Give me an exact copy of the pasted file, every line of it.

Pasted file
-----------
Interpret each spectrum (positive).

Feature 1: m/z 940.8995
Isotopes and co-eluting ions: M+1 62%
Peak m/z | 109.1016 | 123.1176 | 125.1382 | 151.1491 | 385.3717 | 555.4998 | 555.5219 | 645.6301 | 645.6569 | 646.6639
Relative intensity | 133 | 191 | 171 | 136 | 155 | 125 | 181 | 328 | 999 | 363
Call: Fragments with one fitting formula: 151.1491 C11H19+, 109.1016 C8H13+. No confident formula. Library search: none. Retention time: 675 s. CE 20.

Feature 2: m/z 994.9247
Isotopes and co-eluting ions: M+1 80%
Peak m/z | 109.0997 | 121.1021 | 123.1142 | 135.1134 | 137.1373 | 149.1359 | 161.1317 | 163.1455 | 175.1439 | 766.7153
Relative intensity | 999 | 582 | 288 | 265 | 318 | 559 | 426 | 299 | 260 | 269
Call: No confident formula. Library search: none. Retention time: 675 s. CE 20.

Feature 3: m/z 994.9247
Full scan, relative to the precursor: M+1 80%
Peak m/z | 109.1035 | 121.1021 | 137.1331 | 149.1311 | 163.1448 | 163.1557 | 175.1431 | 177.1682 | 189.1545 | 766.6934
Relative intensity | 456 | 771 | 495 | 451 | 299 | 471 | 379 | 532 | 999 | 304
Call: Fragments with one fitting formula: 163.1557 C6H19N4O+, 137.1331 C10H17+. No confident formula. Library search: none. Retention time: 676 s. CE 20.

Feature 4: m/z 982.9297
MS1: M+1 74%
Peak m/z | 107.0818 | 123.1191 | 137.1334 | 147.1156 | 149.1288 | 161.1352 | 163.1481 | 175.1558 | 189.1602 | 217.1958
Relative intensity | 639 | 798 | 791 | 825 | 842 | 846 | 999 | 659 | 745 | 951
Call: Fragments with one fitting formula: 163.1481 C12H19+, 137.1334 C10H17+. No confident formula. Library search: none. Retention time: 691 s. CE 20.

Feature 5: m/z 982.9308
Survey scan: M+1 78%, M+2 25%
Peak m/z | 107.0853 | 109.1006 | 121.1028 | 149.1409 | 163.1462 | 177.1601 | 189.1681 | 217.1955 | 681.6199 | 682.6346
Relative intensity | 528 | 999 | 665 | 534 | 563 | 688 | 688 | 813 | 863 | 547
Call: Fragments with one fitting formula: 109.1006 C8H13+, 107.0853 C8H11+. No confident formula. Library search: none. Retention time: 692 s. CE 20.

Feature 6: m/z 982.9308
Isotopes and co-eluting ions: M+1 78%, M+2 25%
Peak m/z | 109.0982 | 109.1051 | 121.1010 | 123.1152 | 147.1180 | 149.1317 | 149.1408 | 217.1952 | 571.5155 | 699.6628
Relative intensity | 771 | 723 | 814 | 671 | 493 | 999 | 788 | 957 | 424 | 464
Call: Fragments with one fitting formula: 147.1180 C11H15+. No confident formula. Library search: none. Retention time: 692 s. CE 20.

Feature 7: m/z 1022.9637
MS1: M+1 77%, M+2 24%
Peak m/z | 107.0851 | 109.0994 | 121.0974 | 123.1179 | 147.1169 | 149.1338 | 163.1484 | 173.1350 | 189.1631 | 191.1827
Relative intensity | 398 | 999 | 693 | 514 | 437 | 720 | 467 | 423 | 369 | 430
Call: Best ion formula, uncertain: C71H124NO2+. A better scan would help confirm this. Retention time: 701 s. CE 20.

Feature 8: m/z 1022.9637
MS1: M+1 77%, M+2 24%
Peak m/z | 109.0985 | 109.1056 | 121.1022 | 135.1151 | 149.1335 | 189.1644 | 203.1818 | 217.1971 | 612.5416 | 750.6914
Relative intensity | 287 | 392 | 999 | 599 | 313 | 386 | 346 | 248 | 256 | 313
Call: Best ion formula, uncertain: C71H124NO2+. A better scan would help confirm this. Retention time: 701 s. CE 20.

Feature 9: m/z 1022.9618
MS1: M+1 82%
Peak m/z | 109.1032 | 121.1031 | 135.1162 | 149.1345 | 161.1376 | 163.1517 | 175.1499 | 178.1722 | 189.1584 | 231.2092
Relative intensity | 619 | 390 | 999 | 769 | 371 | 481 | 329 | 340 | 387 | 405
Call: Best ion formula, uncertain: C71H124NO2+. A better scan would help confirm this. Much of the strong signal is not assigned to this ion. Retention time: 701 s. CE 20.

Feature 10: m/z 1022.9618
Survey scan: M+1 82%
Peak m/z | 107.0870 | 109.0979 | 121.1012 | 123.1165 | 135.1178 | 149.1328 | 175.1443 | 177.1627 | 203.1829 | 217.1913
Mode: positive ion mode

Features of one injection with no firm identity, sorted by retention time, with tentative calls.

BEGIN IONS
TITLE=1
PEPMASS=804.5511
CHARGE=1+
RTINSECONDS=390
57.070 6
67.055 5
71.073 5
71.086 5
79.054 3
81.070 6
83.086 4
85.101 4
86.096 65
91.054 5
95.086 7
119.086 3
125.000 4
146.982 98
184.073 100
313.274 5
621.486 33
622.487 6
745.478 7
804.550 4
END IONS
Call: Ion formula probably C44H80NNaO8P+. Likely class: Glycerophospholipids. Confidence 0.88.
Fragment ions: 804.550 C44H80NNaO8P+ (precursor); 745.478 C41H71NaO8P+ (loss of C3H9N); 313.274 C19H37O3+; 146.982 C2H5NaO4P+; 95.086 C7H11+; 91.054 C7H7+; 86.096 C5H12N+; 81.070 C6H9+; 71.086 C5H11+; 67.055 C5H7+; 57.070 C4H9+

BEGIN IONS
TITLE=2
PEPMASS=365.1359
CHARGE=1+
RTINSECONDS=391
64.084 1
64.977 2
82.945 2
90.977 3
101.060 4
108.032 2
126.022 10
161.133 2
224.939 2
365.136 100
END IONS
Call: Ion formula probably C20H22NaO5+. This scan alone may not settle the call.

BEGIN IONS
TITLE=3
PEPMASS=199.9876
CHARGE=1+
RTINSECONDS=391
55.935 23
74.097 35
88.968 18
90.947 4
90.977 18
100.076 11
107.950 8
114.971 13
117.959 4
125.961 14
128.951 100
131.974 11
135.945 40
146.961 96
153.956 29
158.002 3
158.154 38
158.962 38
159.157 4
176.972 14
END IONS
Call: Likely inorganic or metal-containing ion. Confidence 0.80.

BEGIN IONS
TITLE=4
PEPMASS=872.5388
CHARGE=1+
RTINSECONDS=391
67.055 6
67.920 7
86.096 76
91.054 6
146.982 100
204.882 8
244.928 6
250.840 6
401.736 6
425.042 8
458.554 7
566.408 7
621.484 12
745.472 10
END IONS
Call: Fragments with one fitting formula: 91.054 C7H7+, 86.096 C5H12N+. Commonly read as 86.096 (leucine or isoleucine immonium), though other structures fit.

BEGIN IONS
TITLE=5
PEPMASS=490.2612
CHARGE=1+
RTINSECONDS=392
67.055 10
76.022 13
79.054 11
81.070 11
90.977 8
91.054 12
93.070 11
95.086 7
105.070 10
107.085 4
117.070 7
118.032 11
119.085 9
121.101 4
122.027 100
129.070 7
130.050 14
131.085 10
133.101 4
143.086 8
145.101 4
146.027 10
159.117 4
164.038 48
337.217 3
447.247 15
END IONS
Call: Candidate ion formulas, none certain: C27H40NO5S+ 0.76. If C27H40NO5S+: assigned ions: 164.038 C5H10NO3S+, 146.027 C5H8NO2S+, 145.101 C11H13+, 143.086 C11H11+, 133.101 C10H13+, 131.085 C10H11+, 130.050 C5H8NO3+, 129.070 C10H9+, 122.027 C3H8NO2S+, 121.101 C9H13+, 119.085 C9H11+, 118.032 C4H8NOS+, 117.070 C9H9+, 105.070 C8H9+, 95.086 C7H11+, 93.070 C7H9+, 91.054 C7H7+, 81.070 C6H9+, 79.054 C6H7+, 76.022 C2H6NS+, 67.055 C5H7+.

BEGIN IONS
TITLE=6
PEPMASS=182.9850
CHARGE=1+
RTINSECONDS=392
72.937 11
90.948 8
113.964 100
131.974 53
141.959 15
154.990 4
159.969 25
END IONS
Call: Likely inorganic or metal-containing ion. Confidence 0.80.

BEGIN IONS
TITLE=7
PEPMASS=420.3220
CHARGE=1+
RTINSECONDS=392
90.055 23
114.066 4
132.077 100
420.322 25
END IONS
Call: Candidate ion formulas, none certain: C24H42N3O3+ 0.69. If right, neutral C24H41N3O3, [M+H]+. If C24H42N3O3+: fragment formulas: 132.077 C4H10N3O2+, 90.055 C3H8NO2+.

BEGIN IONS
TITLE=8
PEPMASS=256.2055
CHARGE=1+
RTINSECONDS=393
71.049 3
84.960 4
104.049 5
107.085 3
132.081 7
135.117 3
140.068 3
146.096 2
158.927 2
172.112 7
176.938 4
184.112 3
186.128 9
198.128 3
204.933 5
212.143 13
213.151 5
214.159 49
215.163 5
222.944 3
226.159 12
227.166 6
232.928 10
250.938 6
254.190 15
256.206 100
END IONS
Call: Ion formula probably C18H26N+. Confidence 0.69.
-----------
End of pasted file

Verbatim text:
Interpret each spectrum (positive).

Feature 1: m/z 940.8995
Isotopes and co-eluting ions: M+1 62%
Peak m/z | 109.1016 | 123.1176 | 125.1382 | 151.1491 | 385.3717 | 555.4998 | 555.5219 | 645.6301 | 645.6569 | 646.6639
Relative intensity | 133 | 191 | 171 | 136 | 155 | 125 | 181 | 328 | 999 | 363
Call: Fragments with one fitting formula: 151.1491 C11H19+, 109.1016 C8H13+. No confident formula. Library search: none. Retention time: 675 s. CE 20.

Feature 2: m/z 994.9247
Isotopes and co-eluting ions: M+1 80%
Peak m/z | 109.0997 | 121.1021 | 123.1142 | 135.1134 | 137.1373 | 149.1359 | 161.1317 | 163.1455 | 175.1439 | 766.7153
Relative intensity | 999 | 582 | 288 | 265 | 318 | 559 | 426 | 299 | 260 | 269
Call: No confident formula. Library search: none. Retention time: 675 s. CE 20.

Feature 3: m/z 994.9247
Full scan, relative to the precursor: M+1 80%
Peak m/z | 109.1035 | 121.1021 | 137.1331 | 149.1311 | 163.1448 | 163.1557 | 175.1431 | 177.1682 | 189.1545 | 766.6934
Relative intensity | 456 | 771 | 495 | 451 | 299 | 471 | 379 | 532 | 999 | 304
Call: Fragments with one fitting formula: 163.1557 C6H19N4O+, 137.1331 C10H17+. No confident formula. Library search: none. Retention time: 676 s. CE 20.

Feature 4: m/z 982.9297
MS1: M+1 74%
Peak m/z | 107.0818 | 123.1191 | 137.1334 | 147.1156 | 149.1288 | 161.1352 | 163.1481 | 175.1558 | 189.1602 | 217.1958
Relative intensity | 639 | 798 | 791 | 825 | 842 | 846 | 999 | 659 | 745 | 951
Call: Fragments with one fitting formula: 163.1481 C12H19+, 137.1334 C10H17+. No confident formula. Library search: none. Retention time: 691 s. CE 20.

Feature 5: m/z 982.9308
Survey scan: M+1 78%, M+2 25%
Peak m/z | 107.0853 | 109.1006 | 121.1028 | 149.1409 | 163.1462 | 177.1601 | 189.1681 | 217.1955 | 681.6199 | 682.6346
Relative intensity | 528 | 999 | 665 | 534 | 563 | 688 | 688 | 813 | 863 | 547
Call: Fragments with one fitting formula: 109.1006 C8H13+, 107.0853 C8H11+. No confident formula. Library search: none. Retention time: 692 s. CE 20.

Feature 6: m/z 982.9308
Isotopes and co-eluting ions: M+1 78%, M+2 25%
Peak m/z | 109.0982 | 109.1051 | 121.1010 | 123.1152 | 147.1180 | 149.1317 | 149.1408 | 217.1952 | 571.5155 | 699.6628
Relative intensity | 771 | 723 | 814 | 671 | 493 | 999 | 788 | 957 | 424 | 464
Call: Fragments with one fitting formula: 147.1180 C11H15+. No confident formula. Library search: none. Retention time: 692 s. CE 20.

Feature 7: m/z 1022.9637
MS1: M+1 77%, M+2 24%
Peak m/z | 107.0851 | 109.0994 | 121.0974 | 123.1179 | 147.1169 | 149.1338 | 163.1484 | 173.1350 | 189.1631 | 191.1827
Relative intensity | 398 | 999 | 693 | 514 | 437 | 720 | 467 | 423 | 369 | 430
Call: Best ion formula, uncertain: C71H124NO2+. A better scan would help confirm this. Retention time: 701 s. CE 20.

Feature 8: m/z 1022.9637
MS1: M+1 77%, M+2 24%
Peak m/z | 109.0985 | 109.1056 | 121.1022 | 135.1151 | 149.1335 | 189.1644 | 203.1818 | 217.1971 | 612.5416 | 750.6914
Relative intensity | 287 | 392 | 999 | 599 | 313 | 386 | 346 | 248 | 256 | 313
Call: Best ion formula, uncertain: C71H124NO2+. A better scan would help confirm this. Retention time: 701 s. CE 20.

Feature 9: m/z 1022.9618
MS1: M+1 82%
Peak m/z | 109.1032 | 121.1031 | 135.1162 | 149.1345 | 161.1376 | 163.1517 | 175.1499 | 178.1722 | 189.1584 | 231.2092
Relative intensity | 619 | 390 | 999 | 769 | 371 | 481 | 329 | 340 | 387 | 405
Call: Best ion formula, uncertain: C71H124NO2+. A better scan would help confirm this. Much of the strong signal is not assigned to this ion. Retention time: 701 s. CE 20.

Feature 10: m/z 1022.9618
Survey scan: M+1 82%
Peak m/z | 107.0870 | 109.0979 | 121.1012 | 123.1165 | 135.1178 | 149.1328 | 175.1443 | 177.1627 | 203.1829 | 217.1913
Mode: positive ion mode

Features of one injection with no firm identity, sorted by retention time, with tentative calls.

BEGIN IONS
TITLE=1
PEPMASS=804.5511
CHARGE=1+
RTINSECONDS=390
57.070 6
67.055 5
71.073 5
71.086 5
79.054 3
81.070 6
83.086 4
85.101 4
86.096 65
91.054 5
95.086 7
119.086 3
125.000 4
146.982 98
184.073 100
313.274 5
621.486 33
622.487 6
745.478 7
804.550 4
END IONS
Call: Ion formula probably C44H80NNaO8P+. Likely class: Glycerophospholipids. Confidence 0.88.
Fragment ions: 804.550 C44H80NNaO8P+ (precursor); 745.478 C41H71NaO8P+ (loss of C3H9N); 313.274 C19H37O3+; 146.982 C2H5NaO4P+; 95.086 C7H11+; 91.054 C7H7+; 86.096 C5H12N+; 81.070 C6H9+; 71.086 C5H11+; 67.055 C5H7+; 57.070 C4H9+

BEGIN IONS
TITLE=2
PEPMASS=365.1359
CHARGE=1+
RTINSECONDS=391
64.084 1
64.977 2
82.945 2
90.977 3
101.060 4
108.032 2
126.022 10
161.133 2
224.939 2
365.136 100
END IONS
Call: Ion formula probably C20H22NaO5+. This scan alone may not settle the call.

BEGIN IONS
TITLE=3
PEPMASS=199.9876
CHARGE=1+
RTINSECONDS=391
55.935 23
74.097 35
88.968 18
90.947 4
90.977 18
100.076 11
107.950 8
114.971 13
117.959 4
125.961 14
128.951 100
131.974 11
135.945 40
146.961 96
153.956 29
158.002 3
158.154 38
158.962 38
159.157 4
176.972 14
END IONS
Call: Likely inorganic or metal-containing ion. Confidence 0.80.

BEGIN IONS
TITLE=4
PEPMASS=872.5388
CHARGE=1+
RTINSECONDS=391
67.055 6
67.920 7
86.096 76
91.054 6
146.982 100
204.882 8
244.928 6
250.840 6
401.736 6
425.042 8
458.554 7
566.408 7
621.484 12
745.472 10
END IONS
Call: Fragments with one fitting formula: 91.054 C7H7+, 86.096 C5H12N+. Commonly read as 86.096 (leucine or isoleucine immonium), though other structures fit.

BEGIN IONS
TITLE=5
PEPMASS=490.2612
CHARGE=1+
RTINSECONDS=392
67.055 10
76.022 13
79.054 11
81.070 11
90.977 8
91.054 12
93.070 11
95.086 7
105.070 10
107.085 4
117.070 7
118.032 11
119.085 9
121.101 4
122.027 100
129.070 7
130.050 14
131.085 10
133.101 4
143.086 8
145.101 4
146.027 10
159.117 4
164.038 48
337.217 3
447.247 15
END IONS
Call: Candidate ion formulas, none certain: C27H40NO5S+ 0.76. If C27H40NO5S+: assigned ions: 164.038 C5H10NO3S+, 146.027 C5H8NO2S+, 145.101 C11H13+, 143.086 C11H11+, 133.101 C10H13+, 131.085 C10H11+, 130.050 C5H8NO3+, 129.070 C10H9+, 122.027 C3H8NO2S+, 121.101 C9H13+, 119.085 C9H11+, 118.032 C4H8NOS+, 117.070 C9H9+, 105.070 C8H9+, 95.086 C7H11+, 93.070 C7H9+, 91.054 C7H7+, 81.070 C6H9+, 79.054 C6H7+, 76.022 C2H6NS+, 67.055 C5H7+.

BEGIN IONS
TITLE=6
PEPMASS=182.9850
CHARGE=1+
RTINSECONDS=392
72.937 11
90.948 8
113.964 100
131.974 53
141.959 15
154.990 4
159.969 25
END IONS
Call: Likely inorganic or metal-containing ion. Confidence 0.80.

BEGIN IONS
TITLE=7
PEPMASS=420.3220
CHARGE=1+
RTINSECONDS=392
90.055 23
114.066 4
132.077 100
420.322 25
END IONS
Call: Candidate ion formulas, none certain: C24H42N3O3+ 0.69. If right, neutral C24H41N3O3, [M+H]+. If C24H42N3O3+: fragment formulas: 132.077 C4H10N3O2+, 90.055 C3H8NO2+.

BEGIN IONS
TITLE=8
PEPMASS=256.2055
CHARGE=1+
RTINSECONDS=393
71.049 3
84.960 4
104.049 5
107.085 3
132.081 7
135.117 3
140.068 3
146.096 2
158.927 2
172.112 7
176.938 4
184.112 3
186.128 9
198.128 3
204.933 5
212.143 13
213.151 5
214.159 49
215.163 5
222.944 3
226.159 12
227.166 6
232.928 10
250.938 6
254.190 15
256.206 100
END IONS
Call: Ion formula probably C18H26N+. Confidence 0.69.